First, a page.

May 11, 2006

Prodi prepares government after presidential win

By Philip Pullella

ROME (Reuters) - Boosted by the election of his candidate
for state president, incoming Prime Minister Romano Prodi on
Thursday turned his attention to preparing a government to
tackle Italy's economic woes and heal political divisions.

"Now let's get down to work," he told reporters who asked
him on Thursday about the make-up of his government.

The election on Wednesday of Giorgio Napolitano, an
80-year-old life senator and former communist, cleared the way
for a rapid chain of events that should see the government
assume full power by the end of next week.

Napolitano's victory showed that Prodi has the political
stature to keep his troops in line in parliament, which will be
crucial in the future as he tries to govern with a slim

With credit rating agencies pushing for prompt action to
tackle the country's struggling economy and wayward public
finances, Prodi will have his work cut out for him.

Prodi's coalition, ranging from communists to centrist
Roman Catholics, won last month's election by the smallest
margin in modern Italian history.

Outgoing Prime Minister Silvio Berlusconi, who waited three
weeks before conceding defeat, on Thursday vowed that the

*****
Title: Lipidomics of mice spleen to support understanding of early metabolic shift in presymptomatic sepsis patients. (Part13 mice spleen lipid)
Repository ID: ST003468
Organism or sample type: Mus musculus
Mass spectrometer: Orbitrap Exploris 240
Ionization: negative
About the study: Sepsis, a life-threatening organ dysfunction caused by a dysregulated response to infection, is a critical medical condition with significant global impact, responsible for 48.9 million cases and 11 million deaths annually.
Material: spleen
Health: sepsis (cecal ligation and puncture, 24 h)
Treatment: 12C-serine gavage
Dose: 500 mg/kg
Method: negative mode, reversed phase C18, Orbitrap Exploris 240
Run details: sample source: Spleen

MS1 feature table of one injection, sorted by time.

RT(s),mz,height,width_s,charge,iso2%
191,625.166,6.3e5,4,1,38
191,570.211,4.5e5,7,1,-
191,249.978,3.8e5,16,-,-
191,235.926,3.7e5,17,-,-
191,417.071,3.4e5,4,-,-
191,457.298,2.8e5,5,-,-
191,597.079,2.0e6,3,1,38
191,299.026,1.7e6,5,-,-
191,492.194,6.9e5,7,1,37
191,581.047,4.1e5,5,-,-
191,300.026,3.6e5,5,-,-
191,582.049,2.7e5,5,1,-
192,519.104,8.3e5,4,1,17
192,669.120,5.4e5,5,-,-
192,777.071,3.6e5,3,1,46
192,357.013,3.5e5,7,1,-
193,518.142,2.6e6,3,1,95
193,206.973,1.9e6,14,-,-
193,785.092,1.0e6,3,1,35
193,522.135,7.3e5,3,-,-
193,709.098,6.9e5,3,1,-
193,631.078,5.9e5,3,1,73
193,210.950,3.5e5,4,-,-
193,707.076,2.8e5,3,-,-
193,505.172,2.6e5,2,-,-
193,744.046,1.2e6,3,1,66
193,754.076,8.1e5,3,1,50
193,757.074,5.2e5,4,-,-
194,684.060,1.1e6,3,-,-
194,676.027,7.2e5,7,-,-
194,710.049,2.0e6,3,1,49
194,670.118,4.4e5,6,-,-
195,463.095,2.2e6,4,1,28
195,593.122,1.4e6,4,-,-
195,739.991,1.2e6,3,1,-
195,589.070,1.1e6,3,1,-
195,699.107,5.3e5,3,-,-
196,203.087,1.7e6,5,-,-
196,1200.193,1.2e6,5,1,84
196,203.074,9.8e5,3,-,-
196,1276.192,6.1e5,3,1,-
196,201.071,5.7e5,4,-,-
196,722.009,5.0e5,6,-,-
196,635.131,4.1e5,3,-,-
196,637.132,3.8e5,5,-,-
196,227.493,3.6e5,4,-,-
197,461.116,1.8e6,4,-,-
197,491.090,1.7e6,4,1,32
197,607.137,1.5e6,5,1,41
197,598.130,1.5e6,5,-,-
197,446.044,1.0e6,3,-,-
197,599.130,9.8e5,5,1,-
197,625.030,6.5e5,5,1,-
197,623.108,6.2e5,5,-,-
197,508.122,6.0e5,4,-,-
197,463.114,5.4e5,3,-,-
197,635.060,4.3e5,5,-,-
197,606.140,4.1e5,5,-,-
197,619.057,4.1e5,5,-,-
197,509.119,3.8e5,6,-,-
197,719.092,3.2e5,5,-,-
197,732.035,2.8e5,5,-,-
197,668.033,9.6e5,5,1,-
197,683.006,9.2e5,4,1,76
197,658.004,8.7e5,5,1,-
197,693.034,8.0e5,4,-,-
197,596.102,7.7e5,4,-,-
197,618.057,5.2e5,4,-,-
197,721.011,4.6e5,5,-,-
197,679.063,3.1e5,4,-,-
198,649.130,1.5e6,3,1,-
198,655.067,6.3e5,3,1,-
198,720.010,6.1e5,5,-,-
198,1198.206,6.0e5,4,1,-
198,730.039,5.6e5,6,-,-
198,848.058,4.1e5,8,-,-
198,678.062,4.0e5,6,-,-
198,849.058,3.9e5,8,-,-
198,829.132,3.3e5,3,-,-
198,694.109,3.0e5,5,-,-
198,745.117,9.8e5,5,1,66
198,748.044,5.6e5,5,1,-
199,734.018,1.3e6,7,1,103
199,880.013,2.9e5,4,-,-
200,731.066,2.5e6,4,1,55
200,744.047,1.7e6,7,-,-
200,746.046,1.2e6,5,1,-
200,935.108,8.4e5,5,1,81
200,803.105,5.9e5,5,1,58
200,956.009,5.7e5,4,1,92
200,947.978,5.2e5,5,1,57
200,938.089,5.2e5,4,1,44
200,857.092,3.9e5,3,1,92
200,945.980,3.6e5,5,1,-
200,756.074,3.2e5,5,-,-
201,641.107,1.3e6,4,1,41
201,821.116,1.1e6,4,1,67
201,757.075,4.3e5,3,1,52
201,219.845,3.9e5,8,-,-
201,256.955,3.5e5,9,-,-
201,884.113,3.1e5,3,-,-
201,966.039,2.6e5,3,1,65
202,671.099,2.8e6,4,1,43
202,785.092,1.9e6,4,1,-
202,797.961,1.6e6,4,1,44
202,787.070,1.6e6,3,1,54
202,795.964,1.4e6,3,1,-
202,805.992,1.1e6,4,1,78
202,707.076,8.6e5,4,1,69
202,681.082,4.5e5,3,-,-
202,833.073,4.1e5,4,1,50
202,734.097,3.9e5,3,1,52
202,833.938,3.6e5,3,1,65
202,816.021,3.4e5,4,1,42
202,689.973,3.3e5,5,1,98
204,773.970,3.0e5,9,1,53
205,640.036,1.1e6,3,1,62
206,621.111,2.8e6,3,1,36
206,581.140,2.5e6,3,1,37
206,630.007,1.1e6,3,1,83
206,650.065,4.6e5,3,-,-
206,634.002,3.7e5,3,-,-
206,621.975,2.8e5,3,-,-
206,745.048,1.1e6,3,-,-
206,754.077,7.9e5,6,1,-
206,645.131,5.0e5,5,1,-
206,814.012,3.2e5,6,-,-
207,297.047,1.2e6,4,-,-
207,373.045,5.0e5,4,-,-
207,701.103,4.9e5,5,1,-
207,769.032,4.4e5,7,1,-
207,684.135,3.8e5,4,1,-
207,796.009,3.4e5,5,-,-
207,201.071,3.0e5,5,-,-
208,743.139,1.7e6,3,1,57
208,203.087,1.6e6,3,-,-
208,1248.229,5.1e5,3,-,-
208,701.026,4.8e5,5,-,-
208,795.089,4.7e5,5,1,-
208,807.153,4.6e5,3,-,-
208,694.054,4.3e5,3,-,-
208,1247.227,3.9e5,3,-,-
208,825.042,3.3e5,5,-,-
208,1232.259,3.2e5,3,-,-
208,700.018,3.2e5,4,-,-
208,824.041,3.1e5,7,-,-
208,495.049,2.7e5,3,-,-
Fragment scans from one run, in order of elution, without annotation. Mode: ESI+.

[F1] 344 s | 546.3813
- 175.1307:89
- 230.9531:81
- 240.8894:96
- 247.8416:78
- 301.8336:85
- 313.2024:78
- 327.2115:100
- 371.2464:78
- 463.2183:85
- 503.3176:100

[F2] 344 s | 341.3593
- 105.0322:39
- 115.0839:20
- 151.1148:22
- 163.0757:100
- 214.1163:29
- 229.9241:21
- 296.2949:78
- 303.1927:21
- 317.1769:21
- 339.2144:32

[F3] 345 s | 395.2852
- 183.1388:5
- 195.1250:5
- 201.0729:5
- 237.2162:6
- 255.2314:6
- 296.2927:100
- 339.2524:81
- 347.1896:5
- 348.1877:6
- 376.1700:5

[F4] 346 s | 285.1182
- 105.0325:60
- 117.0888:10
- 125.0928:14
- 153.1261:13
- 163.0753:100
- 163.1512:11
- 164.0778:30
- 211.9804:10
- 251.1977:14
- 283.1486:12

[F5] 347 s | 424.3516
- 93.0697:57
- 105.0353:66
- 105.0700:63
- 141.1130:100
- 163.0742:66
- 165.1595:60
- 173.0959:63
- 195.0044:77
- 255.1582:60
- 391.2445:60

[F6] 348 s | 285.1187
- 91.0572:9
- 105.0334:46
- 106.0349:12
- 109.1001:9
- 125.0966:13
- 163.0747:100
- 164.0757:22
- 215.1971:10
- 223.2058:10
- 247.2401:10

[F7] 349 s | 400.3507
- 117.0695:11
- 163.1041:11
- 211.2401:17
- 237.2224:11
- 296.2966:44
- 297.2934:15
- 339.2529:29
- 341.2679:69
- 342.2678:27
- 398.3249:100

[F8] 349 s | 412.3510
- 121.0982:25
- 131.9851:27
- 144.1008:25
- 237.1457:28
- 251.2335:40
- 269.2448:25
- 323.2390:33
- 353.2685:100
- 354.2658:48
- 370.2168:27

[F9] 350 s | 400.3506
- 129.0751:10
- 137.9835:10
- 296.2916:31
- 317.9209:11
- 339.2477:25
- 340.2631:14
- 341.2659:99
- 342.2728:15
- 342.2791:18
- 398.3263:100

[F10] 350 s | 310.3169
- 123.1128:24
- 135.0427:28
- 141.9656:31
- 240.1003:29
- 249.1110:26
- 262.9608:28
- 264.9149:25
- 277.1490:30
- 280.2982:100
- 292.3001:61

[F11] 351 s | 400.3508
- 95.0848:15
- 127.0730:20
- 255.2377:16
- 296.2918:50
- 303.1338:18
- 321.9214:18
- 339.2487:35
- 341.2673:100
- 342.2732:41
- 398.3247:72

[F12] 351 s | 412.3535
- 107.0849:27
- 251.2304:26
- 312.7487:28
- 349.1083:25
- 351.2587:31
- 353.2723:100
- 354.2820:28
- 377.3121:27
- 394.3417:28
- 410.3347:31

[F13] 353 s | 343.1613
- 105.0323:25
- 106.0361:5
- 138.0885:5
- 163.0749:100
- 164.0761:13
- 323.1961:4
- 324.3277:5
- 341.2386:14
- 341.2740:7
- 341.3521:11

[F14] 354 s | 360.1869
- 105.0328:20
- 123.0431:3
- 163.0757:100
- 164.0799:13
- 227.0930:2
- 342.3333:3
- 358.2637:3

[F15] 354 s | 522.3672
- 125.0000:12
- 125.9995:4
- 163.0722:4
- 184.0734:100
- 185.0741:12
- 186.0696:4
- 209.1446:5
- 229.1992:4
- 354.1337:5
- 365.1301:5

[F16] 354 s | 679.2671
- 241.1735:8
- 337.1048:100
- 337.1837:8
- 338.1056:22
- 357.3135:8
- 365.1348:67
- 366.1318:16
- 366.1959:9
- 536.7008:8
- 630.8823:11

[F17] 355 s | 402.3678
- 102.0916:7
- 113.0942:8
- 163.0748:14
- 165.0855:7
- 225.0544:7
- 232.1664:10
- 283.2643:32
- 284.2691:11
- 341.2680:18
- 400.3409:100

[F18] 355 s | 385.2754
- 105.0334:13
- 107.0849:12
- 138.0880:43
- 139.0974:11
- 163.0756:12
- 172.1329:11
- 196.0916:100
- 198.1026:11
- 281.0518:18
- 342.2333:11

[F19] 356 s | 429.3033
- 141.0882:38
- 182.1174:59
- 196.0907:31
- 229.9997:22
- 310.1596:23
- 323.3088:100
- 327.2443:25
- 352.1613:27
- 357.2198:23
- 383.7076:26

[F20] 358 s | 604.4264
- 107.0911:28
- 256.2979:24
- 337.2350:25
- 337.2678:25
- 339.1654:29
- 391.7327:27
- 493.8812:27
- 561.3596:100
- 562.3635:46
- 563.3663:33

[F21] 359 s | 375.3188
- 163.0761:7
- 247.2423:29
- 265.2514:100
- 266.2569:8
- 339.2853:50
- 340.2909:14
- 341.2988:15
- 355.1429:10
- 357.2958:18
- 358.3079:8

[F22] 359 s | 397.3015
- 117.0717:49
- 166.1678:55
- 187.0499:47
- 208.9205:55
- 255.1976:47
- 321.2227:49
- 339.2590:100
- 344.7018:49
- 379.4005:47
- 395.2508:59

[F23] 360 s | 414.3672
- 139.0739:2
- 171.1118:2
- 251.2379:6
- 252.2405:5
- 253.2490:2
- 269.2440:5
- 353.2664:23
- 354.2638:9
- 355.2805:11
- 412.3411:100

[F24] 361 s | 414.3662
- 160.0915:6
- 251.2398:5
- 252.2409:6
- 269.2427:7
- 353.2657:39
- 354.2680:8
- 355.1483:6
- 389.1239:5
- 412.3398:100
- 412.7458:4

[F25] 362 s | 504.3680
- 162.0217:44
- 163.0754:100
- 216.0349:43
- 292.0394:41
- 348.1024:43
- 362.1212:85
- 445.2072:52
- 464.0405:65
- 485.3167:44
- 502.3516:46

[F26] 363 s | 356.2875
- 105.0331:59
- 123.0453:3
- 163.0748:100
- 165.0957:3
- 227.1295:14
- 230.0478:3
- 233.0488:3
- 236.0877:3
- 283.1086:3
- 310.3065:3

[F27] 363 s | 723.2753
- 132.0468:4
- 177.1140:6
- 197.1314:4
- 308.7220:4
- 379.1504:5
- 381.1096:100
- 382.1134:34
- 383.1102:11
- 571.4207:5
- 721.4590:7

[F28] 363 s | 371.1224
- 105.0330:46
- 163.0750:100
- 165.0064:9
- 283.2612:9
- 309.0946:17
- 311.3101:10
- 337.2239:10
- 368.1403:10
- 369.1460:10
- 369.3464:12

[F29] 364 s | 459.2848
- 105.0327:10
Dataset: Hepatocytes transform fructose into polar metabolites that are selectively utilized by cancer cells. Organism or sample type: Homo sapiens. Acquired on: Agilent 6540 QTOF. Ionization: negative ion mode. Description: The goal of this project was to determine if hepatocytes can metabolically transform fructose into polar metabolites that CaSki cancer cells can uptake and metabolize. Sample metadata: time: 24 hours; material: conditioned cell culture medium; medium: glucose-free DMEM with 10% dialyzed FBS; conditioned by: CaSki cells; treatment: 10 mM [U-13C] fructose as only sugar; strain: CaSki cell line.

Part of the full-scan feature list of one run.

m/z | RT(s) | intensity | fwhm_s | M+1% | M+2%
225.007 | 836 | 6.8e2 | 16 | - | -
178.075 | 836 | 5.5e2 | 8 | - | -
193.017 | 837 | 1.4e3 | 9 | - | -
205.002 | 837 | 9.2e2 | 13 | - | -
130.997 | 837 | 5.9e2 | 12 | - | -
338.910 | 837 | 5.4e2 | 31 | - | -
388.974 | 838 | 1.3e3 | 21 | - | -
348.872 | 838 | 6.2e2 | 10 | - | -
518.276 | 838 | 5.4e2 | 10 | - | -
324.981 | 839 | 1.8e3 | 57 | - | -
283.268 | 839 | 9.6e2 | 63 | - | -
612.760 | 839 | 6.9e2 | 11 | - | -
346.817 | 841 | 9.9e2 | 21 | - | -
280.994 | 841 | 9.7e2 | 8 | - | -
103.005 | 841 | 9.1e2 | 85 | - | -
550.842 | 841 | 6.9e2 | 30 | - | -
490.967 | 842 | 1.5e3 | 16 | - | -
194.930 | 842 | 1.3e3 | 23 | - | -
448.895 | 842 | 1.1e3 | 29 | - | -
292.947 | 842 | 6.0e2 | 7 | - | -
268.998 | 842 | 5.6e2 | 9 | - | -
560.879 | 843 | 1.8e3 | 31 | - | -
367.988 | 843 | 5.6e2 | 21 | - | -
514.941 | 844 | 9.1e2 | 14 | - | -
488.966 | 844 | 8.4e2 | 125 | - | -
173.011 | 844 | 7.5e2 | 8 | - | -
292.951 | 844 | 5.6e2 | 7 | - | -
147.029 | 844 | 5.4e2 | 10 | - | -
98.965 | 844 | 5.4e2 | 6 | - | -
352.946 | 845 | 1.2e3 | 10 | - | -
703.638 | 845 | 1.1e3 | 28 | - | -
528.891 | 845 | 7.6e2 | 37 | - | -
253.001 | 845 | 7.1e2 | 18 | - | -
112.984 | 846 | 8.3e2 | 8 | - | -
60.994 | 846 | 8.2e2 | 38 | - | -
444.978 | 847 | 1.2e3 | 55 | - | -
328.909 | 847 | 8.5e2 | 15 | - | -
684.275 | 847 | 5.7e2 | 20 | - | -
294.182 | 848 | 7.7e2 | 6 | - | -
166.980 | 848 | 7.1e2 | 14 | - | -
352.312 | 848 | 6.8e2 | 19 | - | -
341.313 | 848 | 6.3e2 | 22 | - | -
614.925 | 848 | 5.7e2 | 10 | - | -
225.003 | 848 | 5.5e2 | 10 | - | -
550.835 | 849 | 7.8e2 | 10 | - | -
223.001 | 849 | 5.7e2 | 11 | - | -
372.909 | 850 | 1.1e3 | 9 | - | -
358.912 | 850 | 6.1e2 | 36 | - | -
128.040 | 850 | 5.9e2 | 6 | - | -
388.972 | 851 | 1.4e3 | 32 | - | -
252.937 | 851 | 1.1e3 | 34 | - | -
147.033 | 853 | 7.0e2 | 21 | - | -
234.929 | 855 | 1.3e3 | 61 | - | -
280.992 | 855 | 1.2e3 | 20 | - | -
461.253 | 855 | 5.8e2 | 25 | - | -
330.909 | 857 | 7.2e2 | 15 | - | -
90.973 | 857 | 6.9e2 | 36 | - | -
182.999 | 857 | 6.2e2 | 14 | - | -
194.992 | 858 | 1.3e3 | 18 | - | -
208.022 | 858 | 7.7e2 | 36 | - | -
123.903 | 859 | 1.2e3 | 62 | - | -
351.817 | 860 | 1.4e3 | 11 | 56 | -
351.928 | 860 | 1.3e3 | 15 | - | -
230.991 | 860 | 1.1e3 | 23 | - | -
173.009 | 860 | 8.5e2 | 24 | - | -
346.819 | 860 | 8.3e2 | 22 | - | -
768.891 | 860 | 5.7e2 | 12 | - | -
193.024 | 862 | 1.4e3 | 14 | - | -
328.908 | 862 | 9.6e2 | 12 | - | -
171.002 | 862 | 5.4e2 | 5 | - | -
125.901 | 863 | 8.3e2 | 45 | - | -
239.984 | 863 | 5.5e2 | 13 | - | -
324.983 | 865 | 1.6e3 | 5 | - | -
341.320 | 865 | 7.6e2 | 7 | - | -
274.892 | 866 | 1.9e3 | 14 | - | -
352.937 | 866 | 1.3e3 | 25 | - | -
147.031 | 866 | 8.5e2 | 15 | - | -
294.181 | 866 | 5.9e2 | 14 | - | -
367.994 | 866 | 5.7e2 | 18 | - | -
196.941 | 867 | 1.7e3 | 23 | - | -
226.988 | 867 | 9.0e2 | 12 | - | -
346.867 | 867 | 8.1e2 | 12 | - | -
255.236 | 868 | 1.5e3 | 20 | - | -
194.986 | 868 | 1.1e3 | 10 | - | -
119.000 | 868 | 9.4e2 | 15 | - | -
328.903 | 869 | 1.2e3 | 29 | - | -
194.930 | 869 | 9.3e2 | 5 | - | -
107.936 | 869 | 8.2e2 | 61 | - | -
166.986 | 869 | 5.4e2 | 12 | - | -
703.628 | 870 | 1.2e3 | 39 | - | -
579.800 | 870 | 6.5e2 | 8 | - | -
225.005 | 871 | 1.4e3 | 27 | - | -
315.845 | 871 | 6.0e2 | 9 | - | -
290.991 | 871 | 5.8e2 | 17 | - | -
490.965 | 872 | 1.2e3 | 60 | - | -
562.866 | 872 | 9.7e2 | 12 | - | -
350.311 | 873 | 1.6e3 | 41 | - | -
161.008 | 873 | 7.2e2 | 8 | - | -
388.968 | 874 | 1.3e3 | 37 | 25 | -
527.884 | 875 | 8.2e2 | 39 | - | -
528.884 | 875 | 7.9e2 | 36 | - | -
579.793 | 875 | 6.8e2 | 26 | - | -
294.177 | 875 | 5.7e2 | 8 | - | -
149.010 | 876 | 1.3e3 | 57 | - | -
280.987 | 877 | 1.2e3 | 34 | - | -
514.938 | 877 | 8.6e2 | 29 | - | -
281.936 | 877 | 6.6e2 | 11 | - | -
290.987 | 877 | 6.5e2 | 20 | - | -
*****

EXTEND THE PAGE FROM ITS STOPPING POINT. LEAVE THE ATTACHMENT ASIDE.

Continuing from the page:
opposition would give Prodi "no honeymoon period."

"We will present an opposition without pity," he said.

Prodi, a former European Commission president, has stressed
he wanted to give the world and markets a sign of stability by
getting down to business quickly.


After Napolitano's election Prodi outlined a high-speed
schedule to have his government sworn in by next Wednesday.

Napolitano will be sworn in on Monday afternoon and then he
can formally give Prodi the mandate.

Prodi suggested on Thursday that his cabinet list had for
the most part already been decided. "It's useless for me to
reveal it. For now I have to keep it in my pocket," he said.

One key question is the job Prodi will give to Massimo
D'Alema, chairman of the largest party in his coalition, the
ex-communist Democrats of the Left (DS).

Commentators say D'Alema must get a top job -- deputy prime
minister or foreign minister -- after he withdrew from the race
for state president to help the center left appease Berlusconi.

Prodi is widely expected to give the key post of economy
minister to former European Central Bank board member Tommaso
Padoa-Schioppa to reassure financial markets.

Last year, the economy failed to grow for the second time
in three years, the public deficit reached 4.1 percent of GDP,
its highest level since 1996, and the massive public debt rose
to 106.4 percent of GDP, the first increase for more than a

However, data on Thursday showed the economy grew by 0.6
percent in the first quarter of this year, offering some good
news for the incoming government.

Standard & Poor's and Fitch have indicated they will lower
Italy's credit ratings unless the government quickly sets out
reforms to cut the deficit and improve competitiveness.